Our History

The beginnings of Mourne Textiles lie in the incredible story of legendary Norwegian designer-maker Gerd Hay-Edie, who settled in the Mourne Mountains in 1947…

Gerd Hay-Edie: The Early Years

Born Gerd Bergersen in Trondheim, Norway in 1909, Gerd Hay-Edie studied design and hand-weaving in Oslo before travelling widely in Europe (including working as head designer at Dartington Hall in England and designing for the Welsh woollen mills in the early 1930s). In 1937 Gerd returned to Norway to design for the country’s largest textile mill, Nydalen. She was named Advisor to the Norwegian Home Industries and was instrumental in starting Roros Tweed and the Norwegian Tapestry Yarn Company before the age of 30: an early indication of her outstanding practical talent and leadership in the field of design.

India And The Far East

Following Gerd’s marriage to Englishman Archie Hay-Edie in 1944, the young couple travelled through Shanghai, Calcutta and Hong Kong. In China, she learnt to weave on local looms with hand-twisted yarns and carried out extensive research on Chinese design. In Calcutta the Palace of the Maharajah of Gwalior commissioned her to design and produce 22 hand-woven rugs. This trip would prove highly influential on her subsequent career.

The Birth Of The Workshop

Moving to Ireland in 1947 more by circumstance than design after the war, by 1949 Gerd had established her own design workshop at Killowen on the side of the Mourne Mountains overlooking Carlingford Lough. Taking inspiration from the landscape that surrounded her, Gerd’s initial intention was simply to design fabrics to be woven elsewhere by machine. But, unable to source the appropriate production, she trained some of the local farmers' children to hand-weave her designs in her own workshop, importing looms and textile machinery from Norway (even having one loom made to her own specifications by the local coffin maker).

Robin Day And Hille

Gerd's long-standing and successful relationship with the designer Robin Day began when he wrote to her saying, ‘Of all the rugs which I have seen, only yours have got the character enough as a background for my new designs of furniture to be exhibited at La Triennale de Milano 1951…’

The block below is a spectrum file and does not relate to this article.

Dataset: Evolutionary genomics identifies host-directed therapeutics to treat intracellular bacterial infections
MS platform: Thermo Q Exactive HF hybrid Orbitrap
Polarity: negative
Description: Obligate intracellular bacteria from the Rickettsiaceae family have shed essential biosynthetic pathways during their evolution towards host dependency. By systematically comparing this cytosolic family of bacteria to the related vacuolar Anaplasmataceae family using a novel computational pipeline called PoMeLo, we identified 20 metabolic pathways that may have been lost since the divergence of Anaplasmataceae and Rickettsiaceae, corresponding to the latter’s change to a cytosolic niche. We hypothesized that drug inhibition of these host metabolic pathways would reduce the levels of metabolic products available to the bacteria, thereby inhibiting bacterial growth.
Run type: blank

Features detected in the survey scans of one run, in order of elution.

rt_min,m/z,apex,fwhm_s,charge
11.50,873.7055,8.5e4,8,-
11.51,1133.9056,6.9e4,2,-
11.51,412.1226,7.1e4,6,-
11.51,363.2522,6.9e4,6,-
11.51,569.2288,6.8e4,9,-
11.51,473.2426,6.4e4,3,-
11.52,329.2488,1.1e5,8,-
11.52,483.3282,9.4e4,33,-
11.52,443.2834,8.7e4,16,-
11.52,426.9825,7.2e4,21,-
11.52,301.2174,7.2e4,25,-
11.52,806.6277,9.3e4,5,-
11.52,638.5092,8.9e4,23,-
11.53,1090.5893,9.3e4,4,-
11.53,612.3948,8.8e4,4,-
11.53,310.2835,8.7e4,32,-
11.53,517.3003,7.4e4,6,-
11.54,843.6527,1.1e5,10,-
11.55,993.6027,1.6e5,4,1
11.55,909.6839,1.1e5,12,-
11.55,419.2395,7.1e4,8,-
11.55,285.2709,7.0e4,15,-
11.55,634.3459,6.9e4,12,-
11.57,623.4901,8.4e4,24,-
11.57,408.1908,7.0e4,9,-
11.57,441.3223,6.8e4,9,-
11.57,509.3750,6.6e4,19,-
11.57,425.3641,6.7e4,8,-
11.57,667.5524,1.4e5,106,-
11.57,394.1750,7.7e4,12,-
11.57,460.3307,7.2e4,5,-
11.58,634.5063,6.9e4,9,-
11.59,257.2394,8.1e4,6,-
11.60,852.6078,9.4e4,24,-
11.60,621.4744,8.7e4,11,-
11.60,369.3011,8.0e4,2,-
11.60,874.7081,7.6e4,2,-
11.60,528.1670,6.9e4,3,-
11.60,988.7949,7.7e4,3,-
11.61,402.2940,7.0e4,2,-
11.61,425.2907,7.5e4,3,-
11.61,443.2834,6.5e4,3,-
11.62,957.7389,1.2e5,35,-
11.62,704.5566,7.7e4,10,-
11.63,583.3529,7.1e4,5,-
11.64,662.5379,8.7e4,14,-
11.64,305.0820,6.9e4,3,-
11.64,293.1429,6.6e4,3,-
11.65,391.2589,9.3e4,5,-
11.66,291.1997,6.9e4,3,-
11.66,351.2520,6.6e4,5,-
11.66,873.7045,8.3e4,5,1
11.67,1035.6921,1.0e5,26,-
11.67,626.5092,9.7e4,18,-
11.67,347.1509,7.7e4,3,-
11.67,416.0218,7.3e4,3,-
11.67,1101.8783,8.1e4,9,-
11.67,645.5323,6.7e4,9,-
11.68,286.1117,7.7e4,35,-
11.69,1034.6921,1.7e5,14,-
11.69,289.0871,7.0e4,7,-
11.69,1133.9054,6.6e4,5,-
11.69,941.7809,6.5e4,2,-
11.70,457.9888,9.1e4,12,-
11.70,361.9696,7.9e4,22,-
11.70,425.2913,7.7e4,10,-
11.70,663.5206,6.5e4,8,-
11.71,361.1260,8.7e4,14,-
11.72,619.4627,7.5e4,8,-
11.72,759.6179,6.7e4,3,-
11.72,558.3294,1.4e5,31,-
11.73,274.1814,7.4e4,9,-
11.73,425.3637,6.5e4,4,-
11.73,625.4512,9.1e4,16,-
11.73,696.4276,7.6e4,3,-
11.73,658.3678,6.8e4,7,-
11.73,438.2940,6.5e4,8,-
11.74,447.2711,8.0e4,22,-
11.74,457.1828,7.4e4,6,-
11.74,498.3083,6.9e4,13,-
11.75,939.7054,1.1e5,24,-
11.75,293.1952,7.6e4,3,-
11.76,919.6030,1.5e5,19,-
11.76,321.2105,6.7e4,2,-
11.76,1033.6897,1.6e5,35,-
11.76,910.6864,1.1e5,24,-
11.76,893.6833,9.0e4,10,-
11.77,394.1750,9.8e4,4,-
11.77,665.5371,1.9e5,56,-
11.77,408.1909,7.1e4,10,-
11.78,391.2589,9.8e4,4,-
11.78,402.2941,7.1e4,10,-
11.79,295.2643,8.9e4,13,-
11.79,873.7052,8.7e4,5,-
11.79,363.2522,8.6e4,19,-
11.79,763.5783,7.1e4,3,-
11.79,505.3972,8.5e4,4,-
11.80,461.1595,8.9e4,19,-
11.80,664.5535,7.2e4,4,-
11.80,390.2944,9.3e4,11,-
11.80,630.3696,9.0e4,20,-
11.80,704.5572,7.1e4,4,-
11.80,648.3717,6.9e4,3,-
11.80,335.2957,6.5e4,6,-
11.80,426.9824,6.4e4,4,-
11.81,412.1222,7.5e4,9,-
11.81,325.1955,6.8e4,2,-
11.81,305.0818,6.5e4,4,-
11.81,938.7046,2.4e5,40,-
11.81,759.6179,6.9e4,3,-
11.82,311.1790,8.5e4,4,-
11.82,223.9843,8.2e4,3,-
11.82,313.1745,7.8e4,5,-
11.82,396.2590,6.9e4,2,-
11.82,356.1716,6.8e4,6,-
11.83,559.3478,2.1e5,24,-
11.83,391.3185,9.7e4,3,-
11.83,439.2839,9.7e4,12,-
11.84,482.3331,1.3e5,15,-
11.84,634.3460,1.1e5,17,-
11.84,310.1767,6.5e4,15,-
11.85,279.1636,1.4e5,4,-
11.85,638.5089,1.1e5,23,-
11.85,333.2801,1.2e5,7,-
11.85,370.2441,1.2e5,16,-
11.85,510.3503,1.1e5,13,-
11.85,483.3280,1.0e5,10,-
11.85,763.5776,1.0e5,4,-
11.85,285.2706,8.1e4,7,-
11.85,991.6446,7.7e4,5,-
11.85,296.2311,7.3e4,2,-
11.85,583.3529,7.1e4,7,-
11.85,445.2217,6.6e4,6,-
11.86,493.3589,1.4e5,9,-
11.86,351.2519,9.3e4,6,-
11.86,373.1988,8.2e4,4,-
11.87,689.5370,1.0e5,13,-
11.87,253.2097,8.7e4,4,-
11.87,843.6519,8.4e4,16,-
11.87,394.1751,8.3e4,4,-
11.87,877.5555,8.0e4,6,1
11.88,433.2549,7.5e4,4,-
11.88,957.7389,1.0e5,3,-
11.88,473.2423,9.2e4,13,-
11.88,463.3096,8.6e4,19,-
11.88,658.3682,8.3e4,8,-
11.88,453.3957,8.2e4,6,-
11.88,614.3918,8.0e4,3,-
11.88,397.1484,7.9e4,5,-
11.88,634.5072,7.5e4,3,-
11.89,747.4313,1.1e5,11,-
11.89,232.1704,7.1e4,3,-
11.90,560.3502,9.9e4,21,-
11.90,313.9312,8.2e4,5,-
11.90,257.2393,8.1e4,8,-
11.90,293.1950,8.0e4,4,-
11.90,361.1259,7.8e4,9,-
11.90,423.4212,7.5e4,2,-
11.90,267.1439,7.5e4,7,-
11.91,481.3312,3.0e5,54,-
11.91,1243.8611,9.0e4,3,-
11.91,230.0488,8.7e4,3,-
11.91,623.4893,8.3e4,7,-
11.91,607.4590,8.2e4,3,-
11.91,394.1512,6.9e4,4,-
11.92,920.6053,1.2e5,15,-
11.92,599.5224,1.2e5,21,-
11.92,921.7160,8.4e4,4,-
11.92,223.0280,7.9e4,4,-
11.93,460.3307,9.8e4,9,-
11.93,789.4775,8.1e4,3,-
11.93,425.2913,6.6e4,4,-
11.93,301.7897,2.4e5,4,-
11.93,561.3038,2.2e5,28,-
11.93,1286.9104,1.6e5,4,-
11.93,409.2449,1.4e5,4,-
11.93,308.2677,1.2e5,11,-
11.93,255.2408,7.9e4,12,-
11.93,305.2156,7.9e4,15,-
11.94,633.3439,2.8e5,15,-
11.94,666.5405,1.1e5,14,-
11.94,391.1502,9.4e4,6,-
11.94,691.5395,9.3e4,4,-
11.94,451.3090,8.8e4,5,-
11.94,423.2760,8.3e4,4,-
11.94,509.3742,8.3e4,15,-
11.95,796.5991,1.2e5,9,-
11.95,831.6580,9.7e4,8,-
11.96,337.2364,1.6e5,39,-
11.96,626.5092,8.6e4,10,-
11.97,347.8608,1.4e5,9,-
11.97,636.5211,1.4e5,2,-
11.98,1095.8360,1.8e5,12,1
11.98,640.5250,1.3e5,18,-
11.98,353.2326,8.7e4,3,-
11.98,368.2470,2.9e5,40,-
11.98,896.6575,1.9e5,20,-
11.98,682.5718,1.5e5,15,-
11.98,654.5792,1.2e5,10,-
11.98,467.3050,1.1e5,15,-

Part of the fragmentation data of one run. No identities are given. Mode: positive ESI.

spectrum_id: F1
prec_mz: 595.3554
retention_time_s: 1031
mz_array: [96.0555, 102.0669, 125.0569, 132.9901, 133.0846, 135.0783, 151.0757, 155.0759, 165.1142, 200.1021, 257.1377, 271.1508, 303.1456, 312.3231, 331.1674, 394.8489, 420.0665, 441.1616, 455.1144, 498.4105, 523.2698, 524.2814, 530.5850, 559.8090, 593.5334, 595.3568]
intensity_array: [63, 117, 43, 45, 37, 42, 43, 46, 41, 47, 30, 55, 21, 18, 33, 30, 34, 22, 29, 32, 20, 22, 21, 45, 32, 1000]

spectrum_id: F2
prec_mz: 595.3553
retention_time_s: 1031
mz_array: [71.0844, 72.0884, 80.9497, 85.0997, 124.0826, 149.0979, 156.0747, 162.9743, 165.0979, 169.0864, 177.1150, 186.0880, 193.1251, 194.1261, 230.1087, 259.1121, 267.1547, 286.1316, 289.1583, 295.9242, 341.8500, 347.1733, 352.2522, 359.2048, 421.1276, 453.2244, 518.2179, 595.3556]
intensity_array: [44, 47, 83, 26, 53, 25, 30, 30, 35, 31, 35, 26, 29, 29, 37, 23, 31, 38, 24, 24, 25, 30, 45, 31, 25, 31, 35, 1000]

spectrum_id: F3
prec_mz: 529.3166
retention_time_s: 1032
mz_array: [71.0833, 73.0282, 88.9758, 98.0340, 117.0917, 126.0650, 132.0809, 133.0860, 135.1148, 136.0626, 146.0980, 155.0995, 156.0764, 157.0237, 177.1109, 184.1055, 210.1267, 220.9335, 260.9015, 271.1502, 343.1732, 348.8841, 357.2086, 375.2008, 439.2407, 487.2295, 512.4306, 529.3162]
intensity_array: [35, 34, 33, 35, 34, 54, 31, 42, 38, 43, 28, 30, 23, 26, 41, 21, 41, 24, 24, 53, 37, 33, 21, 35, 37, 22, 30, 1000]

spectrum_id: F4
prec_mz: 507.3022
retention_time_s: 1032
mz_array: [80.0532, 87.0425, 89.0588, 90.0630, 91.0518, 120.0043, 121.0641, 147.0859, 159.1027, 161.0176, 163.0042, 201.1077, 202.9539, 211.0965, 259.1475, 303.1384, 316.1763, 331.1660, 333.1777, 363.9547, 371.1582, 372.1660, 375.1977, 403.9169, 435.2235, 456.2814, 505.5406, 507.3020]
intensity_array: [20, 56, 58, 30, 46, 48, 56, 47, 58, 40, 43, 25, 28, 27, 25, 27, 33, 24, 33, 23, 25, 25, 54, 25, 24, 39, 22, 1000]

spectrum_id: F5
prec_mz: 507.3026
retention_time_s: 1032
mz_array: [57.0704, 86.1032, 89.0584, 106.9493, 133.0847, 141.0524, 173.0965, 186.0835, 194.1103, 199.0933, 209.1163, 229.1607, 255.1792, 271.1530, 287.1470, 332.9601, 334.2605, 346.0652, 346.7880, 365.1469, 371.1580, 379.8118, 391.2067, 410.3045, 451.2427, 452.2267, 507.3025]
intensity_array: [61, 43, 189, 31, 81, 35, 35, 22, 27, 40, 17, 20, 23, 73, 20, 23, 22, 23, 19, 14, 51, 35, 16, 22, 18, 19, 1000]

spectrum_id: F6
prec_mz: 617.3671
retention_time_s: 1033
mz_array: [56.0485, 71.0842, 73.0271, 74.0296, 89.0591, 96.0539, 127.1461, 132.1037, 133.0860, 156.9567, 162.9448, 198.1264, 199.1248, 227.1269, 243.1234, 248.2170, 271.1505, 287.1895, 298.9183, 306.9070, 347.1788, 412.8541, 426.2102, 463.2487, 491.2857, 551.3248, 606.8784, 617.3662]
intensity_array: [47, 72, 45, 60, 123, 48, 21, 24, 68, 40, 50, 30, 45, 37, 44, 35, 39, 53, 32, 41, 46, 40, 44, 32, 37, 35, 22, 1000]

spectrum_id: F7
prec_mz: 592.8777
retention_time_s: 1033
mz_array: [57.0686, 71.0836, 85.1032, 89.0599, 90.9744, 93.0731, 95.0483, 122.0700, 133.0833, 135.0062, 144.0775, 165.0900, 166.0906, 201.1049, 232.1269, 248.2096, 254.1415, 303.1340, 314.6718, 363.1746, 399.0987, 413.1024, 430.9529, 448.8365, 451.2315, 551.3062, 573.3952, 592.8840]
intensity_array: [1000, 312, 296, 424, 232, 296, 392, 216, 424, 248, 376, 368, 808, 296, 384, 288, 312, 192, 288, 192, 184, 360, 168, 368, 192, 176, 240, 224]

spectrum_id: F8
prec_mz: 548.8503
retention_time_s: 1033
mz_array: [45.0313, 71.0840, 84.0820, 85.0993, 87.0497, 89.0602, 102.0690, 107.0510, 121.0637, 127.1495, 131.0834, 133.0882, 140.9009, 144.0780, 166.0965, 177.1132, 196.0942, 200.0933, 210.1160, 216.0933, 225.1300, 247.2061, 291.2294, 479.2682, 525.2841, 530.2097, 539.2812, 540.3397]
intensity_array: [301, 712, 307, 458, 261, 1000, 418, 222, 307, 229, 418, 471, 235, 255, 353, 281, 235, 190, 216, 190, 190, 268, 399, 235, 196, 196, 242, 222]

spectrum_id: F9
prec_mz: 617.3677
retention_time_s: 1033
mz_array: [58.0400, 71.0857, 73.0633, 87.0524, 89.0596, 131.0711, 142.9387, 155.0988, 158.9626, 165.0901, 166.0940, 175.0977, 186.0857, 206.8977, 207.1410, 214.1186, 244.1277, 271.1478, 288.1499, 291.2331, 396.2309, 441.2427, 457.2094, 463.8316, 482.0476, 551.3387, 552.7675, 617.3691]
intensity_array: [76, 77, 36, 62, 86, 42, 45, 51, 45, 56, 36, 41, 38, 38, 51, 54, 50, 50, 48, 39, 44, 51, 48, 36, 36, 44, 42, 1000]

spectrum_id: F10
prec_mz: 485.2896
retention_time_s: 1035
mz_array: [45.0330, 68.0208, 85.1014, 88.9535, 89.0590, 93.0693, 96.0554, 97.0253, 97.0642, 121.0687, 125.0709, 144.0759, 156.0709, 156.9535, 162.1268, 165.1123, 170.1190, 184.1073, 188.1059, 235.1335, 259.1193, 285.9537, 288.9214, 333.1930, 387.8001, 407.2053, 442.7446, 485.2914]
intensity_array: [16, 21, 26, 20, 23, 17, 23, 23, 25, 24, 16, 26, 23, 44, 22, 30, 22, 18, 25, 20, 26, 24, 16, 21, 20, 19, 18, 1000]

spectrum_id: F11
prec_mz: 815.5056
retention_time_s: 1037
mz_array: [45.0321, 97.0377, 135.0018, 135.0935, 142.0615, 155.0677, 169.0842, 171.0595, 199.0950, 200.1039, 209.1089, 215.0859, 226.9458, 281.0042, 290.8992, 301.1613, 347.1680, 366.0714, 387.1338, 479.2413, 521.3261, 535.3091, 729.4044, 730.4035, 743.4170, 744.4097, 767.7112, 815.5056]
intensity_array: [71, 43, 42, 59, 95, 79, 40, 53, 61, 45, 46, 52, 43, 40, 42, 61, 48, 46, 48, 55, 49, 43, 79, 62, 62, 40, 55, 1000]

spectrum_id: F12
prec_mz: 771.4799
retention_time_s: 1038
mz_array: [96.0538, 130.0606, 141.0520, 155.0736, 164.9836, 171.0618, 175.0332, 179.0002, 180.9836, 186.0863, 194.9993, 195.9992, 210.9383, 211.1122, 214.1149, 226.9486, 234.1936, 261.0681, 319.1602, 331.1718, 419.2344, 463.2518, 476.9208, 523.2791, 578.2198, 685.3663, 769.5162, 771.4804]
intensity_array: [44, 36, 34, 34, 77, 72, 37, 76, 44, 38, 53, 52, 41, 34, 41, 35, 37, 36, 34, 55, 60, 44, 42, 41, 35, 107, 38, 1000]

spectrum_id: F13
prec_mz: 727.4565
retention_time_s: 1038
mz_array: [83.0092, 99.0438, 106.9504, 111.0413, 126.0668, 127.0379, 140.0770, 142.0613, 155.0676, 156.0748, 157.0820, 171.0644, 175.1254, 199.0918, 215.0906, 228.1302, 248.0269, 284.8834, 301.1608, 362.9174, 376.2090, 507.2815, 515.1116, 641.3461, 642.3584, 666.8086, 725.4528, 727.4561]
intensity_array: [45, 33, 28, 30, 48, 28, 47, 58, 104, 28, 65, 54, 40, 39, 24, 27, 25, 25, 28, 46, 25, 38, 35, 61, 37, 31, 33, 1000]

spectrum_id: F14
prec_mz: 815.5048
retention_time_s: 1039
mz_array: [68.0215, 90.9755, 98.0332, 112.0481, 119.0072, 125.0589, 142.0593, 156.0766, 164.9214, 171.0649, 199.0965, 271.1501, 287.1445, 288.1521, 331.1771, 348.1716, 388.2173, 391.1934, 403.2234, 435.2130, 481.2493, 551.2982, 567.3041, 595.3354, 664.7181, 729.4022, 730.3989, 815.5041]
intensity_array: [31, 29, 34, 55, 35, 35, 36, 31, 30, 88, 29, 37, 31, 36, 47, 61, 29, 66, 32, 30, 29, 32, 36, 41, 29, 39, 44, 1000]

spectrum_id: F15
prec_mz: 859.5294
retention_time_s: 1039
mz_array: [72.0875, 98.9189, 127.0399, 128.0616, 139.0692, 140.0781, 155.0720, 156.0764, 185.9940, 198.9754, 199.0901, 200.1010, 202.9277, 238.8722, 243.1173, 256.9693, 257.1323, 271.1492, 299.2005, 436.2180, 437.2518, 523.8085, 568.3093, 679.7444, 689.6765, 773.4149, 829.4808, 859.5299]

The three black and grey rugs she exhibited with him resulted in a Silver Medal for both designers. This resulted in further collaborations, both for the 1951 Festival of Britain furniture manufacturer S Hille & Co for their new showroom in London’s Mayfair.

Mourne Check & Mourne Mist

Subsequently, Gerd developed two new upholstery fabrics that would prove to be pivotal: The Mourne Check and The Mourne Mist, which she produced for Hille's Robin Day furniture for a decade. As a result, Day's most iconic pieces were adorned with Gerd's impeccable fabrics.


In January 1954, Terence Conran commissioned Gerd to supply him with fabrics. This eventually resulted in The Blazer Design, marking a departure in her output. From 1953-1963 Mourne Textile's production had been predominantly furnishing upholstery fabrics and rugs but, from 1963-73, it increasingly became the weaving of apparel tweeds.

Sybil Connolly

In 1956, renowned Irish fashion designer Sybil Connolly asked Gerd to produce designs using her ‘Irish tweeds with a difference’ for the catwalk. Gerd produced three different weights of tweeds: The Irish Basic, The Emphasize and The Open Weave (later known as the Mended Tweed). This unique weave of rough, heavy spun and thin smooth white Irish yarns garnered press acclaim, with fashion journalist Anne Scott-James hailing Gerd’s ‘Completely new tweed’. (‘The threads are enormous, the weave as clumsy as bad darning, but the fabric that looks so primitive is cunningly subtle and soft.’)

The Shaggy Dog

For Sybil Connolly's next collection, Gerd developed her tweeds further, in deep earthy shades highlighted with lurex gold threads. ‘I can honestly say that I never believed that such an exciting effect could be achieved in a hand-loomed fabric!’ announced Connolly herself, while The Daily Mail announced it was ‘undoubtedly… the pick of the show’. Speaking in the Sunday Times, Gerd outlined her modus operandi: ‘I follow fashion in newspapers and magazines. Then I let it flow until you realise that out of the present designs there follows the next development. For me, out of the past flows the future.’

Sheila Mullaly

The Dublin-based dress designer Sheila Mullally visited Mourne in 1961 where, struck by the inspirational landscape, she asked Gerd to develop the bestselling Fuchsia Tweed. Gerd’s tweed fabrics proved a hit with the American market that Sheila had established, resulting in a decade-long partnership.


In December 1966, Gerd walked into the Liberty store and, without an appointment, convinced the buyer for the textile department to take orders of her fabric designs. He was particularly impressed with Gerd's colour choices, and Liberty went on to become a loyal customer of Mourne Textiles, ordering dark, rich colours for winter and bright spring colours for summer for many years.

Gerd also designed and developed couture tweeds, using Irish yarns in jewel bright colours, for the House of Lachasse as well as Hardy Amies in London.